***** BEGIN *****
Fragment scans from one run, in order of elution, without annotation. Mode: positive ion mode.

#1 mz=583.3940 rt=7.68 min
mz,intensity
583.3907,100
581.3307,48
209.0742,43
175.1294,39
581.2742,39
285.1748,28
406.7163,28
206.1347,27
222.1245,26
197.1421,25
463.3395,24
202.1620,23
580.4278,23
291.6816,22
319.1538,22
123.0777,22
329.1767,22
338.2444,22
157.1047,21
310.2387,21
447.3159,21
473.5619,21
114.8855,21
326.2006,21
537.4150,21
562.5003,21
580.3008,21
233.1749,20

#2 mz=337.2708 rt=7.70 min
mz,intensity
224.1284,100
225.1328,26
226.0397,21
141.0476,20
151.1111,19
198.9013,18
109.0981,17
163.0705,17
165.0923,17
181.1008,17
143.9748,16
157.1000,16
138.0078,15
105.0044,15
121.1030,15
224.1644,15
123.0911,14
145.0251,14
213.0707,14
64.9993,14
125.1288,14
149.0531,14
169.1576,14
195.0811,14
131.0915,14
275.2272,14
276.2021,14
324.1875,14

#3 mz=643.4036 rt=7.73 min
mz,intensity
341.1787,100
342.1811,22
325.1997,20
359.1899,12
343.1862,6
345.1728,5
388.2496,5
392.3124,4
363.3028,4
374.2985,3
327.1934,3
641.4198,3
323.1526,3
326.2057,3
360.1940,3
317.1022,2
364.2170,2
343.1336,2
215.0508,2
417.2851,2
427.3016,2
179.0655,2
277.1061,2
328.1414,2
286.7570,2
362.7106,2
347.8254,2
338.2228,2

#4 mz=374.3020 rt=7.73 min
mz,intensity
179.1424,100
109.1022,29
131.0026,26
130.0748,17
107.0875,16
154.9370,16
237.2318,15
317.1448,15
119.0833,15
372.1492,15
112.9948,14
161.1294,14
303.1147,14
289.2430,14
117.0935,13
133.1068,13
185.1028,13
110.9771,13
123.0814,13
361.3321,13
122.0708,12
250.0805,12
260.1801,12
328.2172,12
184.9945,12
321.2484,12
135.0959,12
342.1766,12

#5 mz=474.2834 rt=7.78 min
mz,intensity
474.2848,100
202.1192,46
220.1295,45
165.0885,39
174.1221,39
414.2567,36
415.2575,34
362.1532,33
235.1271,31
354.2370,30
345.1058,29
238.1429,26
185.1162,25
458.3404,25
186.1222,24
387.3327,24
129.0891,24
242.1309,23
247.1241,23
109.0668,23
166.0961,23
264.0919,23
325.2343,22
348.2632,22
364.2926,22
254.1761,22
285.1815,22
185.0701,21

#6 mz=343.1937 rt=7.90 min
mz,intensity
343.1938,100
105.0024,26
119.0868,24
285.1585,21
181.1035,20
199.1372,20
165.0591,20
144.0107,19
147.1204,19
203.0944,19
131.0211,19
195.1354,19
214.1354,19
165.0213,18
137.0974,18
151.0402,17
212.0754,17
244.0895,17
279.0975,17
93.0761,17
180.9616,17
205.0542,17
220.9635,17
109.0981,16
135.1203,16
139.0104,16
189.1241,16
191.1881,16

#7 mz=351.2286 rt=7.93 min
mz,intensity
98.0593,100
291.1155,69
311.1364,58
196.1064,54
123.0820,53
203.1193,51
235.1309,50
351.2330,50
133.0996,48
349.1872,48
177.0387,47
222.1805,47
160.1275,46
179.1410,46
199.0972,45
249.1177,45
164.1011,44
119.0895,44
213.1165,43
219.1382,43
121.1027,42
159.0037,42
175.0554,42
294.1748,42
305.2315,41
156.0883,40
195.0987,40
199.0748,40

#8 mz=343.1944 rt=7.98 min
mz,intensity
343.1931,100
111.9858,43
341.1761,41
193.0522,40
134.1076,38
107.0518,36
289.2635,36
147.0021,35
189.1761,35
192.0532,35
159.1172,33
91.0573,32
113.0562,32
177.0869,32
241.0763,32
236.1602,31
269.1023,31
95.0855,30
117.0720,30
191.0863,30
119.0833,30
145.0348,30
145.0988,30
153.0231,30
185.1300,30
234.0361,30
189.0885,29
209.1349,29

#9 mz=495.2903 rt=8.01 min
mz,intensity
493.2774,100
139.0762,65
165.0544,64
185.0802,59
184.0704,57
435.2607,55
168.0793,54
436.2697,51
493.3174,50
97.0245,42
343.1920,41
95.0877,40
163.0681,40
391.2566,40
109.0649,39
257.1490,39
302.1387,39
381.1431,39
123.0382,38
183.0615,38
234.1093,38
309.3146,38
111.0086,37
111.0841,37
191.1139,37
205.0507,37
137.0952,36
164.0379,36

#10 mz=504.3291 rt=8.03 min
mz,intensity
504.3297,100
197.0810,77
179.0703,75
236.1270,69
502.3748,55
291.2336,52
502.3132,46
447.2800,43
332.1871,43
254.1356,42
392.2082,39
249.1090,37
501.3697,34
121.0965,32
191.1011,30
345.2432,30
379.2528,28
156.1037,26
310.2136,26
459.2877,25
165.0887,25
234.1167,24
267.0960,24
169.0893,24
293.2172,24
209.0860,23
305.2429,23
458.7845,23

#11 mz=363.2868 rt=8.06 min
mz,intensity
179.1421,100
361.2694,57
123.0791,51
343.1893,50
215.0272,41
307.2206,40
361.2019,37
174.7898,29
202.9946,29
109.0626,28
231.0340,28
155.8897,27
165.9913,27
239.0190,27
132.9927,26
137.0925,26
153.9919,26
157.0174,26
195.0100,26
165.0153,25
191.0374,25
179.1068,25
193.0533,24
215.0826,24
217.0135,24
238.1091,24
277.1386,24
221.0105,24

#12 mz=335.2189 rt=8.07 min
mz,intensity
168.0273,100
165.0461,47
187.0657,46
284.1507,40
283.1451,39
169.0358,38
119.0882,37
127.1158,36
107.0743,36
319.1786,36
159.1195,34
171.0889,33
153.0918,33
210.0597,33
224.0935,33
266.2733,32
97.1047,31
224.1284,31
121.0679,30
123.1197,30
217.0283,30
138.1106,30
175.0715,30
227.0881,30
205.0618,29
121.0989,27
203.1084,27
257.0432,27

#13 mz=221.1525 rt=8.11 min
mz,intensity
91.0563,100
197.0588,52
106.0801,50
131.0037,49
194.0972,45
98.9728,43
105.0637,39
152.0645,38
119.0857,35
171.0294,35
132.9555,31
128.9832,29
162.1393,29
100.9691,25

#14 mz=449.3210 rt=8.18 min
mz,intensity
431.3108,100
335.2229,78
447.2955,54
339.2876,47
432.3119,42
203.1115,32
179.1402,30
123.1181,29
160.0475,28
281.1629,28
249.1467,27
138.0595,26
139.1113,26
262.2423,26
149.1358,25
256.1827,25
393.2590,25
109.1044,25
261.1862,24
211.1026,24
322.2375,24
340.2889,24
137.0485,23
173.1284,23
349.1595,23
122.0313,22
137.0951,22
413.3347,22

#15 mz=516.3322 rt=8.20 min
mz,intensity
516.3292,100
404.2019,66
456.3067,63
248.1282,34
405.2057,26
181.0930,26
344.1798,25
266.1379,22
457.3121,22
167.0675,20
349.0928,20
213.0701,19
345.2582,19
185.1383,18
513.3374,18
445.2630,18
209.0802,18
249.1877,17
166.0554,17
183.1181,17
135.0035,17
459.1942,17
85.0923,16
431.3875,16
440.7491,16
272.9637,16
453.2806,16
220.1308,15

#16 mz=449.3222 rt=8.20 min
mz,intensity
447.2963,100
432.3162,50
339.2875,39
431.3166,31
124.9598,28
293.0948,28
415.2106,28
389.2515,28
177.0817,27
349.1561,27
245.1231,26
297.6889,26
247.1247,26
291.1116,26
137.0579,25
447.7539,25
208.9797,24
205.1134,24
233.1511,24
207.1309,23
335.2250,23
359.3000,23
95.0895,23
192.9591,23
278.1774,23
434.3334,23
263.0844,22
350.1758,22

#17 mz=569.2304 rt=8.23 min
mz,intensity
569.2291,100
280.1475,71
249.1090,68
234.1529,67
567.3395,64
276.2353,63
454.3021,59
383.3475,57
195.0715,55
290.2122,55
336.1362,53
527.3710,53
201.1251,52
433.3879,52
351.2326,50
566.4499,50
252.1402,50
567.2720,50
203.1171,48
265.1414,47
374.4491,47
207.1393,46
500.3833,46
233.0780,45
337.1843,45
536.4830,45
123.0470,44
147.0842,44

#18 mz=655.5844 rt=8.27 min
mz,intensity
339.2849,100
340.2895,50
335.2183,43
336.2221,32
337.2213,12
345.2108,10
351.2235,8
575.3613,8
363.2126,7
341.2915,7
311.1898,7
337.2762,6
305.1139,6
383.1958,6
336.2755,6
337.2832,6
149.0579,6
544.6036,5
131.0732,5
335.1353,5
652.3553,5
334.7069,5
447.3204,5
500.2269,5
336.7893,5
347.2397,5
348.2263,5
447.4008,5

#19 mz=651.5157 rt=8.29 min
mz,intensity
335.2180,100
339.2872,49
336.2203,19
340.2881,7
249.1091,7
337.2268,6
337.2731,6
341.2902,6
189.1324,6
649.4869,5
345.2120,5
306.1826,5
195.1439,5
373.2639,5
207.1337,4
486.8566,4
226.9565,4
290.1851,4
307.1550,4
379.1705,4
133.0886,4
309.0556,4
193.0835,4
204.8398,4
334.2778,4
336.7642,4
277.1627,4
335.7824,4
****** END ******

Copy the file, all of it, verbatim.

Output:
Fragment scans from one run, in order of elution, without annotation. Mode: positive ion mode.

#1 mz=583.3940 rt=7.68 min
mz,intensity
583.3907,100
581.3307,48
209.0742,43
175.1294,39
581.2742,39
285.1748,28
406.7163,28
206.1347,27
222.1245,26
197.1421,25
463.3395,24
202.1620,23
580.4278,23
291.6816,22
319.1538,22
123.0777,22
329.1767,22
338.2444,22
157.1047,21
310.2387,21
447.3159,21
473.5619,21
114.8855,21
326.2006,21
537.4150,21
562.5003,21
580.3008,21
233.1749,20

#2 mz=337.2708 rt=7.70 min
mz,intensity
224.1284,100
225.1328,26
226.0397,21
141.0476,20
151.1111,19
198.9013,18
109.0981,17
163.0705,17
165.0923,17
181.1008,17
143.9748,16
157.1000,16
138.0078,15
105.0044,15
121.1030,15
224.1644,15
123.0911,14
145.0251,14
213.0707,14
64.9993,14
125.1288,14
149.0531,14
169.1576,14
195.0811,14
131.0915,14
275.2272,14
276.2021,14
324.1875,14

#3 mz=643.4036 rt=7.73 min
mz,intensity
341.1787,100
342.1811,22
325.1997,20
359.1899,12
343.1862,6
345.1728,5
388.2496,5
392.3124,4
363.3028,4
374.2985,3
327.1934,3
641.4198,3
323.1526,3
326.2057,3
360.1940,3
317.1022,2
364.2170,2
343.1336,2
215.0508,2
417.2851,2
427.3016,2
179.0655,2
277.1061,2
328.1414,2
286.7570,2
362.7106,2
347.8254,2
338.2228,2

#4 mz=374.3020 rt=7.73 min
mz,intensity
179.1424,100
109.1022,29
131.0026,26
130.0748,17
107.0875,16
154.9370,16
237.2318,15
317.1448,15
119.0833,15
372.1492,15
112.9948,14
161.1294,14
303.1147,14
289.2430,14
117.0935,13
133.1068,13
185.1028,13
110.9771,13
123.0814,13
361.3321,13
122.0708,12
250.0805,12
260.1801,12
328.2172,12
184.9945,12
321.2484,12
135.0959,12
342.1766,12

#5 mz=474.2834 rt=7.78 min
mz,intensity
474.2848,100
202.1192,46
220.1295,45
165.0885,39
174.1221,39
414.2567,36
415.2575,34
362.1532,33
235.1271,31
354.2370,30
345.1058,29
238.1429,26
185.1162,25
458.3404,25
186.1222,24
387.3327,24
129.0891,24
242.1309,23
247.1241,23
109.0668,23
166.0961,23
264.0919,23
325.2343,22
348.2632,22
364.2926,22
254.1761,22
285.1815,22
185.0701,21

#6 mz=343.1937 rt=7.90 min
mz,intensity
343.1938,100
105.0024,26
119.0868,24
285.1585,21
181.1035,20
199.1372,20
165.0591,20
144.0107,19
147.1204,19
203.0944,19
131.0211,19
195.1354,19
214.1354,19
165.0213,18
137.0974,18
151.0402,17
212.0754,17
244.0895,17
279.0975,17
93.0761,17
180.9616,17
205.0542,17
220.9635,17
109.0981,16
135.1203,16
139.0104,16
189.1241,16
191.1881,16

#7 mz=351.2286 rt=7.93 min
mz,intensity
98.0593,100
291.1155,69
311.1364,58
196.1064,54
123.0820,53
203.1193,51
235.1309,50
351.2330,50
133.0996,48
349.1872,48
177.0387,47
222.1805,47
160.1275,46
179.1410,46
199.0972,45
249.1177,45
164.1011,44
119.0895,44
213.1165,43
219.1382,43
121.1027,42
159.0037,42
175.0554,42
294.1748,42
305.2315,41
156.0883,40
195.0987,40
199.0748,40

#8 mz=343.1944 rt=7.98 min
mz,intensity
343.1931,100
111.9858,43
341.1761,41
193.0522,40
134.1076,38
107.0518,36
289.2635,36
147.0021,35
189.1761,35
192.0532,35
159.1172,33
91.0573,32
113.0562,32
177.0869,32
241.0763,32
236.1602,31
269.1023,31
95.0855,30
117.0720,30
191.0863,30
119.0833,30
145.0348,30
145.0988,30
153.0231,30
185.1300,30
234.0361,30
189.0885,29
209.1349,29

#9 mz=495.2903 rt=8.01 min
mz,intensity
493.2774,100
139.0762,65
165.0544,64
185.0802,59
184.0704,57
435.2607,55
168.0793,54
436.2697,51
493.3174,50
97.0245,42
343.1920,41
95.0877,40
163.0681,40
391.2566,40
109.0649,39
257.1490,39
302.1387,39
381.1431,39
123.0382,38
183.0615,38
234.1093,38
309.3146,38
111.0086,37
111.0841,37
191.1139,37
205.0507,37
137.0952,36
164.0379,36

#10 mz=504.3291 rt=8.03 min
mz,intensity
504.3297,100
197.0810,77
179.0703,75
236.1270,69
502.3748,55
291.2336,52
502.3132,46
447.2800,43
332.1871,43
254.1356,42
392.2082,39
249.1090,37
501.3697,34
121.0965,32
191.1011,30
345.2432,30
379.2528,28
156.1037,26
310.2136,26
459.2877,25
165.0887,25
234.1167,24
267.0960,24
169.0893,24
293.2172,24
209.0860,23
305.2429,23
458.7845,23

#11 mz=363.2868 rt=8.06 min
mz,intensity
179.1421,100
361.2694,57
123.0791,51
343.1893,50
215.0272,41
307.2206,40
361.2019,37
174.7898,29
202.9946,29
109.0626,28
231.0340,28
155.8897,27
165.9913,27
239.0190,27
132.9927,26
137.0925,26
153.9919,26
157.0174,26
195.0100,26
165.0153,25
191.0374,25
179.1068,25
193.0533,24
215.0826,24
217.0135,24
238.1091,24
277.1386,24
221.0105,24

#12 mz=335.2189 rt=8.07 min
mz,intensity
168.0273,100
165.0461,47
187.0657,46
284.1507,40
283.1451,39
169.0358,38
119.0882,37
127.1158,36
107.0743,36
319.1786,36
159.1195,34
171.0889,33
153.0918,33
210.0597,33
224.0935,33
266.2733,32
97.1047,31
224.1284,31
121.0679,30
123.1197,30
217.0283,30
138.1106,30
175.0715,30
227.0881,30
205.0618,29
121.0989,27
203.1084,27
257.0432,27

#13 mz=221.1525 rt=8.11 min
mz,intensity
91.0563,100
197.0588,52
106.0801,50
131.0037,49
194.0972,45
98.9728,43
105.0637,39
152.0645,38
119.0857,35
171.0294,35
132.9555,31
128.9832,29
162.1393,29
100.9691,25

#14 mz=449.3210 rt=8.18 min
mz,intensity
431.3108,100
335.2229,78
447.2955,54
339.2876,47
432.3119,42
203.1115,32
179.1402,30
123.1181,29
160.0475,28
281.1629,28
249.1467,27
138.0595,26
139.1113,26
262.2423,26
149.1358,25
256.1827,25
393.2590,25
109.1044,25
261.1862,24
211.1026,24
322.2375,24
340.2889,24
137.0485,23
173.1284,23
349.1595,23
122.0313,22
137.0951,22
413.3347,22

#15 mz=516.3322 rt=8.20 min
mz,intensity
516.3292,100
404.2019,66
456.3067,63
248.1282,34
405.2057,26
181.0930,26
344.1798,25
266.1379,22
457.3121,22
167.0675,20
349.0928,20
213.0701,19
345.2582,19
185.1383,18
513.3374,18
445.2630,18
209.0802,18
249.1877,17
166.0554,17
183.1181,17
135.0035,17
459.1942,17
85.0923,16
431.3875,16
440.7491,16
272.9637,16
453.2806,16
220.1308,15

#16 mz=449.3222 rt=8.20 min
mz,intensity
447.2963,100
432.3162,50
339.2875,39
431.3166,31
124.9598,28
293.0948,28
415.2106,28
389.2515,28
177.0817,27
349.1561,27
245.1231,26
297.6889,26
247.1247,26
291.1116,26
137.0579,25
447.7539,25
208.9797,24
205.1134,24
233.1511,24
207.1309,23
335.2250,23
359.3000,23
95.0895,23
192.9591,23
278.1774,23
434.3334,23
263.0844,22
350.1758,22

#17 mz=569.2304 rt=8.23 min
mz,intensity
569.2291,100
280.1475,71
249.1090,68
234.1529,67
567.3395,64
276.2353,63
454.3021,59
383.3475,57
195.0715,55
290.2122,55
336.1362,53
527.3710,53
201.1251,52
433.3879,52
351.2326,50
566.4499,50
252.1402,50
567.2720,50
203.1171,48
265.1414,47
374.4491,47
207.1393,46
500.3833,46
233.0780,45
337.1843,45
536.4830,45
123.0470,44
147.0842,44

#18 mz=655.5844 rt=8.27 min
mz,intensity
339.2849,100
340.2895,50
335.2183,43
336.2221,32
337.2213,12
345.2108,10
351.2235,8
575.3613,8
363.2126,7
341.2915,7
311.1898,7
337.2762,6
305.1139,6
383.1958,6
336.2755,6
337.2832,6
149.0579,6
544.6036,5
131.0732,5
335.1353,5
652.3553,5
334.7069,5
447.3204,5
500.2269,5
336.7893,5
347.2397,5
348.2263,5
447.4008,5

#19 mz=651.5157 rt=8.29 min
mz,intensity
335.2180,100
339.2872,49
336.2203,19
340.2881,7
249.1091,7
337.2268,6
337.2731,6
341.2902,6
189.1324,6
649.4869,5
345.2120,5
306.1826,5
195.1439,5
373.2639,5
207.1337,4
486.8566,4
226.9565,4
290.1851,4
307.1550,4
379.1705,4
133.0886,4
309.0556,4
193.0835,4
204.8398,4
334.2778,4
336.7642,4
277.1627,4
335.7824,4